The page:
Storytelling - how the world's most creative minds prepare their brain

Over the ages, the art of storytelling has evolved into the most potent form of communication, learning, inspiration and empowerment. Having the versatility to tap into the reservoir of disruptive ideas, stories are like messengers, foretelling change.

There is a certain magic involved in creative storytelling. Across the millennia, there is a lineage of amazing writers that have been the keepers of our intellectual heritage in science, philosophy arts and entrepreneurship. Storytellers have followed upon the steps of natural evolution and gradually moved on to reveal the superlative powers inherent in meaningful storytelling. Stories that are not empty narratives, but serve a higher purpose of their creators to be of service to the world that surrounds them.

Deep in the heart of every conscious storyteller there is a 'mission' - to inspire and empower, question and challenge. The transformative energy communicated through strong narratives may change storytellers' role and identity into becoming great idealists, progressive visionaries, explorers of futuristic projections or persistent campaigners giving voice to the silenced, weak and suppressed. In retrospect, we may proudly exclaim that we are a race of passionate and imaginative storytellers.

Where does the inspiration that fuels storytelling come from? Can it be that some people are born storytellers with a natural talent to receive ideas and shape them into transformative narratives that resonate deeply with us?

Inspiration is the most unexpected of visitors. Conditioning the mind to a receptive and fertile state for new ideas and concepts to flood in, is the first step in the creative process of writing. Inherent qualities such as openness, sensitivity, imagination, acute perception and a keen interest to be a curious observer are key. More than anything, writing is a process of freedom, thought and expression, and as such, it transcends space and time, in a plane where rules and stereotypes do not apply.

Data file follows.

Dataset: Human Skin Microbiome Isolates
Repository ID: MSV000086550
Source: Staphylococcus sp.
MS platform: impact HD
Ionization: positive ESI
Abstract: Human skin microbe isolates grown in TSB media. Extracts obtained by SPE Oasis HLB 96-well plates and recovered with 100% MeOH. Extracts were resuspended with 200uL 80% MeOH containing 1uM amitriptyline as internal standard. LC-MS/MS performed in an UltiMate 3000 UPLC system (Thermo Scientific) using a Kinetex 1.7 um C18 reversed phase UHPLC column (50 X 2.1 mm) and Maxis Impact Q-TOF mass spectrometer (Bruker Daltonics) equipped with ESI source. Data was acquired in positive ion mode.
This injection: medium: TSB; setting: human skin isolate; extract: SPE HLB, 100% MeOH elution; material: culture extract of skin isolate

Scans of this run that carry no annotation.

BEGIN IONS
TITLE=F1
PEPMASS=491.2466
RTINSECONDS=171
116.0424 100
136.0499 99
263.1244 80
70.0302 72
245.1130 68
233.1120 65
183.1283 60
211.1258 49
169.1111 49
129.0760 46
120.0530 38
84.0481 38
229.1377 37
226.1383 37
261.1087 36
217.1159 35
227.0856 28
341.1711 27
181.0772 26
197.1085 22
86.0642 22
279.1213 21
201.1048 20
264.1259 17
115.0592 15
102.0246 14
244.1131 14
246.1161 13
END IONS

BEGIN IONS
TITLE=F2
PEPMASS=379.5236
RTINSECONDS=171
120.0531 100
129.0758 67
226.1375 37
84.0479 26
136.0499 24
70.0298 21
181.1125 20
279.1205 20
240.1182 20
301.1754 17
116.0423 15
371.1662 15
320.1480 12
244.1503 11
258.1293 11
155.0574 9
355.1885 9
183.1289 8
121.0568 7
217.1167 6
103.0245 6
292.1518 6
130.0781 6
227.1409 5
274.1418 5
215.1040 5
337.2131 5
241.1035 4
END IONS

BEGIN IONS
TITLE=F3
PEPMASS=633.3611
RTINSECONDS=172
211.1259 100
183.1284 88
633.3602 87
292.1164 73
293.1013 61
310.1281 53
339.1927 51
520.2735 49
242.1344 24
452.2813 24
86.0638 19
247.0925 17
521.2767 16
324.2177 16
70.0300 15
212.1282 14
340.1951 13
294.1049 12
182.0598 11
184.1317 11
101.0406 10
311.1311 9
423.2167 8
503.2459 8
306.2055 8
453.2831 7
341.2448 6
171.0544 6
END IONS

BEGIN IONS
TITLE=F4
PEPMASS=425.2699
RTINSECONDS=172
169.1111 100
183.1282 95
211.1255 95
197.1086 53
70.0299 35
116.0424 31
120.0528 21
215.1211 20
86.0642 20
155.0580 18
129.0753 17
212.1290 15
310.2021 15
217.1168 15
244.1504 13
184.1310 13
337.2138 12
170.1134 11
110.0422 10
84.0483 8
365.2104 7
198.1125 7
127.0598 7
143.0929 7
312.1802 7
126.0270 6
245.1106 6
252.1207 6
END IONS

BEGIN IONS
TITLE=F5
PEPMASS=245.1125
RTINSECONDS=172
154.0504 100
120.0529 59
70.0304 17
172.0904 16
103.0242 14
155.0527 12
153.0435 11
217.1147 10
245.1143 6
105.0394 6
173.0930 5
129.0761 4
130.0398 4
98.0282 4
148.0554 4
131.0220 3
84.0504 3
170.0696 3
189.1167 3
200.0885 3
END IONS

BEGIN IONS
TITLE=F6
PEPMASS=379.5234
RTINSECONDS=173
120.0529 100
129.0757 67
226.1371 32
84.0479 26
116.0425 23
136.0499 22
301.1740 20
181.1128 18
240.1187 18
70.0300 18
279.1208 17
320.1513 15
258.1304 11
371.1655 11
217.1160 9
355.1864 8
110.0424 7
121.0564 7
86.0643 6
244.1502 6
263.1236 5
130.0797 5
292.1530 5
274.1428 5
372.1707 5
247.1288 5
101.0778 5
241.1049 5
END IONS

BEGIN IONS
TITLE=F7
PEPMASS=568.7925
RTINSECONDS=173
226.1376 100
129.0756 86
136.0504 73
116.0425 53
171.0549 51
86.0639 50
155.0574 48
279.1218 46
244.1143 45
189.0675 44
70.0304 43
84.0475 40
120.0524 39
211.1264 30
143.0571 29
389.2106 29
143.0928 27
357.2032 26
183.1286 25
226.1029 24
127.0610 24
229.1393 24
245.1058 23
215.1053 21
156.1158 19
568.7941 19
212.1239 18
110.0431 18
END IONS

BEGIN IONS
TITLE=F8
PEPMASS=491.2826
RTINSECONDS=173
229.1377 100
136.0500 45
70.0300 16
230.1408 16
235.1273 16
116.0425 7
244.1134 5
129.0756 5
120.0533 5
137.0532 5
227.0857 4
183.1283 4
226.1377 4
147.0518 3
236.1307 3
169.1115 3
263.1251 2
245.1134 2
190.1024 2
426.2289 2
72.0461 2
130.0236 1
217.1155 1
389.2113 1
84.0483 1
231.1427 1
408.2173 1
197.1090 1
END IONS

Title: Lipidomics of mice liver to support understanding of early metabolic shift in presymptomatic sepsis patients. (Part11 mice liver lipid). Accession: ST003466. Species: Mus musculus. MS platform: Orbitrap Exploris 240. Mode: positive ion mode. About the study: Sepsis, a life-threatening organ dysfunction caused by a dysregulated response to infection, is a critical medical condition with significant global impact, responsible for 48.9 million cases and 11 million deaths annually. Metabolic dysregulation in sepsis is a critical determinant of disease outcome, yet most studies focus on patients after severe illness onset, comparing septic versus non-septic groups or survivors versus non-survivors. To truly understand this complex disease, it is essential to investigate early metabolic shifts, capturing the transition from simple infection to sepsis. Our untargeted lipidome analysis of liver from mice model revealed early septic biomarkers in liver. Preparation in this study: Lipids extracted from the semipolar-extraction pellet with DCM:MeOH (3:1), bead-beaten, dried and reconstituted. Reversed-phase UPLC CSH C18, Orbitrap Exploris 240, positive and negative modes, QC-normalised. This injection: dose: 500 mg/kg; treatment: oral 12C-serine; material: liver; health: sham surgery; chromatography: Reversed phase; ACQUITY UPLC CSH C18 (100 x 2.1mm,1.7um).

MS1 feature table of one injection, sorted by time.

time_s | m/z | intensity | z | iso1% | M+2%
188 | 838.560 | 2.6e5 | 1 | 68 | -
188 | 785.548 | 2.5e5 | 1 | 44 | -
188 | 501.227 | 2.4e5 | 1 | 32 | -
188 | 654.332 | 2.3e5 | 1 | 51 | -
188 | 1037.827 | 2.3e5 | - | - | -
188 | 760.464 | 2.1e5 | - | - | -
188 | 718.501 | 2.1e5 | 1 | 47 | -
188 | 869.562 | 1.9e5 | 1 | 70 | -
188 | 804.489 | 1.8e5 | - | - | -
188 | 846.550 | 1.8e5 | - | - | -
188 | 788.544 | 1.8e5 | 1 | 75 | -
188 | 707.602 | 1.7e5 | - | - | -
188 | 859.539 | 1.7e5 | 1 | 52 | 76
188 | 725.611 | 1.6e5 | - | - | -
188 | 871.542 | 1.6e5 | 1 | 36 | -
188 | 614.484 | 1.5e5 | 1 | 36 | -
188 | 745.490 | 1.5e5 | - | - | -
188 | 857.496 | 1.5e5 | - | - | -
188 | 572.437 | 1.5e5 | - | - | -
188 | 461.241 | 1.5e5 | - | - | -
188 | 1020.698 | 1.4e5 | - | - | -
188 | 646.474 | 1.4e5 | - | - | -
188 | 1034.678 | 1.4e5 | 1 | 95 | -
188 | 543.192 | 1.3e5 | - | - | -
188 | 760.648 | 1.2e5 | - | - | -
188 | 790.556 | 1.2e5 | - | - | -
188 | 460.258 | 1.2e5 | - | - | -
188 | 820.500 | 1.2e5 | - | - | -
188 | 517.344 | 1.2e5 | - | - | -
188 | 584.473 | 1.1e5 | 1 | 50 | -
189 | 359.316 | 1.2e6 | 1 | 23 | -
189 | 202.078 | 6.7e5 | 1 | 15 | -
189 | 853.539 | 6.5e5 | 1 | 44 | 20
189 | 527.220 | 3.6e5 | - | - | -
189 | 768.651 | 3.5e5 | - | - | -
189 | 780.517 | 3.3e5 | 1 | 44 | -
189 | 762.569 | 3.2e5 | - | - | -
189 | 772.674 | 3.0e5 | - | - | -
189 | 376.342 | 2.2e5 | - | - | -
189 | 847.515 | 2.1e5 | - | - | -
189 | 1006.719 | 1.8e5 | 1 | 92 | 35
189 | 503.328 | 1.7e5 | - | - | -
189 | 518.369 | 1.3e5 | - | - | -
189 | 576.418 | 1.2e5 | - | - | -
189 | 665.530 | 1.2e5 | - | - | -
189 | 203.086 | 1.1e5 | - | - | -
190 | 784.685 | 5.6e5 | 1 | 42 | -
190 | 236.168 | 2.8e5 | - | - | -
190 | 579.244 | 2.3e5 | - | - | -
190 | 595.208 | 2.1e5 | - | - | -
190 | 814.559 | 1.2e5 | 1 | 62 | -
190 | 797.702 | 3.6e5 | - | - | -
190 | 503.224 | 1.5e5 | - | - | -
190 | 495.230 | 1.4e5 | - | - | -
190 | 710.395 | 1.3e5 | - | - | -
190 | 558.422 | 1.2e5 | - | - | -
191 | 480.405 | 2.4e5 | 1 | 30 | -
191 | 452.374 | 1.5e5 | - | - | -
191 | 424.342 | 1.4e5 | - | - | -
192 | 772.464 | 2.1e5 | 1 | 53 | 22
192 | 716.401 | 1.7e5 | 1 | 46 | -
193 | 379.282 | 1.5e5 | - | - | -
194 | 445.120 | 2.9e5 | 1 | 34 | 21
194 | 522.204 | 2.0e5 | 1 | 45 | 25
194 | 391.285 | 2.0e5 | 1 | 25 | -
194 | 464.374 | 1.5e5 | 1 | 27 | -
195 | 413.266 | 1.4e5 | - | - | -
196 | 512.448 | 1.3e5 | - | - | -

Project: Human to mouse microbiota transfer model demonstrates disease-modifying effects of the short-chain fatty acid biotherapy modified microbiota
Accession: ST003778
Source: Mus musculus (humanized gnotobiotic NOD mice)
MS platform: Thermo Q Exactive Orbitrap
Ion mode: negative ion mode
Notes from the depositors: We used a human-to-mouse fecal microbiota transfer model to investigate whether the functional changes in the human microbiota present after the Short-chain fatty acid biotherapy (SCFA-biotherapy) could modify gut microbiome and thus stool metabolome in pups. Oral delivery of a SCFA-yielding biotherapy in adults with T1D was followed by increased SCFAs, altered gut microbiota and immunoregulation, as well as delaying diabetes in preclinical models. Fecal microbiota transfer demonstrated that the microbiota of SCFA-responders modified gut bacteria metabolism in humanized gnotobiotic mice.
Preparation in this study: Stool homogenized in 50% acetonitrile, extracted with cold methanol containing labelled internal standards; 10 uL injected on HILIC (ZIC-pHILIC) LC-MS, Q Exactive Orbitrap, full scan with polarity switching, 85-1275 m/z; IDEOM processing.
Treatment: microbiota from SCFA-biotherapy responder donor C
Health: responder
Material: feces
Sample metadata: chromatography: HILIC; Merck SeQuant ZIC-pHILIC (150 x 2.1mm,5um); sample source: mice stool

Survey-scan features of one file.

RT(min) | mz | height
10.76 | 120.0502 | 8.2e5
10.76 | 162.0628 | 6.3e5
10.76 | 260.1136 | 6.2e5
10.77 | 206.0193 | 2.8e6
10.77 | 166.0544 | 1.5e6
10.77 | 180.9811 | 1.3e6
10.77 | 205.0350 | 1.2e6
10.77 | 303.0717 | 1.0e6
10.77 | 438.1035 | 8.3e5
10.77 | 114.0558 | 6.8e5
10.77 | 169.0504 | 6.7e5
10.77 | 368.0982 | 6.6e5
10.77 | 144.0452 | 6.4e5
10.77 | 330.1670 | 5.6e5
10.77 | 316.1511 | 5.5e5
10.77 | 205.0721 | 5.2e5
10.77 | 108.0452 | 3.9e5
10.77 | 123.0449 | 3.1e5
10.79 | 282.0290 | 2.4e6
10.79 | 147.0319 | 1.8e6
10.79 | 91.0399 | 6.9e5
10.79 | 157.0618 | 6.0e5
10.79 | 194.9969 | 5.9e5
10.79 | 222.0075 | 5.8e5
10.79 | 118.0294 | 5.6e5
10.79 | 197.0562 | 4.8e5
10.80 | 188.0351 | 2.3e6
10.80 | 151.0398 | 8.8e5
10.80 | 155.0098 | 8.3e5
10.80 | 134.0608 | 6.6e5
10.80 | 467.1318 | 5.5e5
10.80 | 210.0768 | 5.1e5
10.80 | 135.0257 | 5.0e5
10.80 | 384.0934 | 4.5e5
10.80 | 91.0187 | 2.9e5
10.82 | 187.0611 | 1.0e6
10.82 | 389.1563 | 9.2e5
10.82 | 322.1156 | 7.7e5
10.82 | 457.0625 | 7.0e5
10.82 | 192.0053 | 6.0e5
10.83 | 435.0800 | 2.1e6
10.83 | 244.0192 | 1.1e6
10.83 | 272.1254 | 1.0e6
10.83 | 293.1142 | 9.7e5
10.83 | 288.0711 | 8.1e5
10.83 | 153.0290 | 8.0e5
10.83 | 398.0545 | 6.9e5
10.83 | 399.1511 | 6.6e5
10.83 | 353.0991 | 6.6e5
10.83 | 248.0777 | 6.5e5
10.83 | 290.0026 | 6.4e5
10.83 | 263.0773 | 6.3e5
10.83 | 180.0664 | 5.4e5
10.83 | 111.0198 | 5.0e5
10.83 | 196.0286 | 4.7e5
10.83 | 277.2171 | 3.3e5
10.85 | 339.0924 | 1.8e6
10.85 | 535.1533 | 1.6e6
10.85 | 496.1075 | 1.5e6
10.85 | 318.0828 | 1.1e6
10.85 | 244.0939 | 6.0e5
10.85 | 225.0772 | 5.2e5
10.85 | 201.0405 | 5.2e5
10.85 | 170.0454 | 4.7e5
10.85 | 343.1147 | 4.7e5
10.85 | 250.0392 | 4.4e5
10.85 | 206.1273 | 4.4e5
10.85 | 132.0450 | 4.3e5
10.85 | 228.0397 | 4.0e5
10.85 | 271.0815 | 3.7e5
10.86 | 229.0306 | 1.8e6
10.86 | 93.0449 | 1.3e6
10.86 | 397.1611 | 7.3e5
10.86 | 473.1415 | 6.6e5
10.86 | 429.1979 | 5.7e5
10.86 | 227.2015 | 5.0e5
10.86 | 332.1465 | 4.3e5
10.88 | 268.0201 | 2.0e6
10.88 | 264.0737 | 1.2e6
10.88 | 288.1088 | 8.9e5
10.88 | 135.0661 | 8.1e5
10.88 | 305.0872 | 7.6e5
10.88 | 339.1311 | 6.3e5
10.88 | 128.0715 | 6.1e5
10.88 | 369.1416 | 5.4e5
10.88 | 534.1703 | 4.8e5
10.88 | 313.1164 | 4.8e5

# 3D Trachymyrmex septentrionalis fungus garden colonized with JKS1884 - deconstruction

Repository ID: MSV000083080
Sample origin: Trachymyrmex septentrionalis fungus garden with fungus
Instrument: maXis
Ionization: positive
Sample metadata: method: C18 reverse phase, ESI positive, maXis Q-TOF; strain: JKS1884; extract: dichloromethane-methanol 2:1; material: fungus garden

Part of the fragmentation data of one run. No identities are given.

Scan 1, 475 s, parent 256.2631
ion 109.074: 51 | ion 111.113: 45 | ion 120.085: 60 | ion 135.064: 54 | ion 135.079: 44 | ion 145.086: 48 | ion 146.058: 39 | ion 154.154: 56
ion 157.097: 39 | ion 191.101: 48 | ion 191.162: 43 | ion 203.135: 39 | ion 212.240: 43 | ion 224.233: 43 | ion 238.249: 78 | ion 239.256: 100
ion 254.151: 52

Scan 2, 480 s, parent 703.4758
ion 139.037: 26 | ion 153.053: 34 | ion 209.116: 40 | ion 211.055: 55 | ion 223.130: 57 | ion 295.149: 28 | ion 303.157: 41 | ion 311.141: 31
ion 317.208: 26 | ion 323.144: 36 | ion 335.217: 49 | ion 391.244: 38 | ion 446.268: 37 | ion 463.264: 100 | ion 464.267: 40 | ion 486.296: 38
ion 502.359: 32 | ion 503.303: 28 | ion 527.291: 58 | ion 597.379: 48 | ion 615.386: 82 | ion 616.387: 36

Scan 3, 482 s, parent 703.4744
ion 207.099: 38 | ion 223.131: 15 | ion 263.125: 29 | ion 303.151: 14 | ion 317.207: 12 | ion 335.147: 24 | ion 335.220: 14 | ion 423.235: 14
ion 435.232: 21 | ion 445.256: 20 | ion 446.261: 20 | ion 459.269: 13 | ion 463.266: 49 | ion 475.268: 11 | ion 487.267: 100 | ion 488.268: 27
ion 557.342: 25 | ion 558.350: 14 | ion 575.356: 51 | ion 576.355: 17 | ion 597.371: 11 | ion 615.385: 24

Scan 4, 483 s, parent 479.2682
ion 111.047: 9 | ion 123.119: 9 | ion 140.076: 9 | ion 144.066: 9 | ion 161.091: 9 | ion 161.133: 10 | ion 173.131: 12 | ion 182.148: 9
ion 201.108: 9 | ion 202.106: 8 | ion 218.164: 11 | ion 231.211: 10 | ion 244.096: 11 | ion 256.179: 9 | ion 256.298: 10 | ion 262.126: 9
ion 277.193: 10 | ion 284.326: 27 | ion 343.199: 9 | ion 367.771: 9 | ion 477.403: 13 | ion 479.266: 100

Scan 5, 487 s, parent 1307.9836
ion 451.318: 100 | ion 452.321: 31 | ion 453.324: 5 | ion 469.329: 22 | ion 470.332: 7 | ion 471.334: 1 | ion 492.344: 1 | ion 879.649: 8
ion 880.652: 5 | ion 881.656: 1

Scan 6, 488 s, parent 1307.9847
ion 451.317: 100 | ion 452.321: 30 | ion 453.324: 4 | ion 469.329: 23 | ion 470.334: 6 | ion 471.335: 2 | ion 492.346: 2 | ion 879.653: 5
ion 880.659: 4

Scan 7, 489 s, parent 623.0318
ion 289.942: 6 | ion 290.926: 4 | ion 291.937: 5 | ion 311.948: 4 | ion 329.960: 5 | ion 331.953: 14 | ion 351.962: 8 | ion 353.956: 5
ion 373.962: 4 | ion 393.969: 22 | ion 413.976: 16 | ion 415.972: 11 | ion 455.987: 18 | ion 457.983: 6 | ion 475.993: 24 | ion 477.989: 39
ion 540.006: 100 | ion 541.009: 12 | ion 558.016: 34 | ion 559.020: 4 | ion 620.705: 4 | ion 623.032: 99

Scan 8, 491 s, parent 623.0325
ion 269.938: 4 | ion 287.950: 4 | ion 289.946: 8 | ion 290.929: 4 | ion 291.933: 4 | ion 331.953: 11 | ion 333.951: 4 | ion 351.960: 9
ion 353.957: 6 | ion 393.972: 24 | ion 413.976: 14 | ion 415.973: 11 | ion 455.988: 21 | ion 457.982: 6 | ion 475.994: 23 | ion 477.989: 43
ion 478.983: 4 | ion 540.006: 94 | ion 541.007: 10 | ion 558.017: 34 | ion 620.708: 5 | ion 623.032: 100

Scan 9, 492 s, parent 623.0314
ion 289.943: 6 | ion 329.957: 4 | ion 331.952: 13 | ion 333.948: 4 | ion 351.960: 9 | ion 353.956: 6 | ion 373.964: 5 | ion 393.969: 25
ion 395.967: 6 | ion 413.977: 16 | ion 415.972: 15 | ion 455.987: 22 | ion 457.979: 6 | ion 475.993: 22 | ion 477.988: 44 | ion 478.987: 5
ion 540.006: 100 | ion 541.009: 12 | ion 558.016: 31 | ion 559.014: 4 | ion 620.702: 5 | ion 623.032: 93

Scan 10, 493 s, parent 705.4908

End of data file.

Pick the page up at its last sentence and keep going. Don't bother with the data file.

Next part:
Quiz: Who said this about stoytelling?

William James, the father of American psychology, said that the power to move the world lies in the workings of the sub-conscious mind. This may be an intriguing point to contemplate: Are writers more in touch with the mysterious powers of the sub-conscious mind and the epiphanies released through it?

There is a secret location seeked by storytellers and creative minds - a 'place' where they retreat in order to perceive ideas that have not yet been voiced and discover innovative concepts that are still at the beginning of their maiden journey to the world of reality. In essence, we are witnessing the existence of a personal ecosystem - what we may refer to as an 'ideas-hub' - that nurtures writers’ imagination, allows them the clarity to filter new information, encourages their critical ability, and the ways of interpreting change around them. There are no limits to the resources and beauty of the human mind once fully accessed.

Albert Einstein called upon inspiration by making a habit of playing his violin until the two hemispheres of his brain were harmoniously united - as he would put it - a concept that can be interpreted as a mental state where logic and intellect are fused with the unlimited storehouse of imagination. Thomas Edison was famous for keeping a bed in his laboratory where he would regularly take power naps, throughout his work day, in anticipation for clarity and inspiration to finalise his well-known inventions. Ian Fleming retreated in the Goldeneye, his own slice of personal paradise in Jamaica, to brainstorm and write up his famous sequel of novels that make James Bond a hero still envied nowadays for his glam and adventures.

In the competitive world of businesses, storytelling and image-making are 'arts' closely intertwined. A clearly structured narrative acts as a powerful manifesto, defining a company’s identity, vision, mission and purpose. In essence, we might as well say that a well curated brand resembles an artfully crafted story.

Business empires are built and myths are born through creative storytelling. The most iconic campaigns in the history of entrepreneurship are the brainchild of visionary storytellers and one of a kind leaders. Stories as tools of corporate strategy to win over market audiences have an enhanced role above and beyond traditional image-making. They serve as strong connection points, opening up channels of communication, learning and interaction.

Great storytellers are good listeners. They sense and feel the world around them. They are keen to play with a multitude of practices to create signature concepts, expressing a vision of what a brand stands for and what ideals it aims to project. Importantly, they know the allure and power of a compelling story to inspire, shape and transform. This direct relationship and binding chemistry between storytellers and audiences is contingent upon timing, synchronicity, the fluctuations of human psychology and the public sentiment that defines each era. As humans, we are naturally deciphering the world around us through our senses, and the stories that resonate better with us are the ones where emotional intelligence shows through.

No story ever comes alive until there is a reader to love it. Either in fiction or the practical world of entrepreneurship, there is but one magic quality that makes a story transformative - It is the unbeatable power to dream. With just a little imagination, a good story can take us anywhere.

This is a guest blog and may not represent the views of Virgin.com. Please see virgin.com/terms for more details. Thumbnail from gettyimages.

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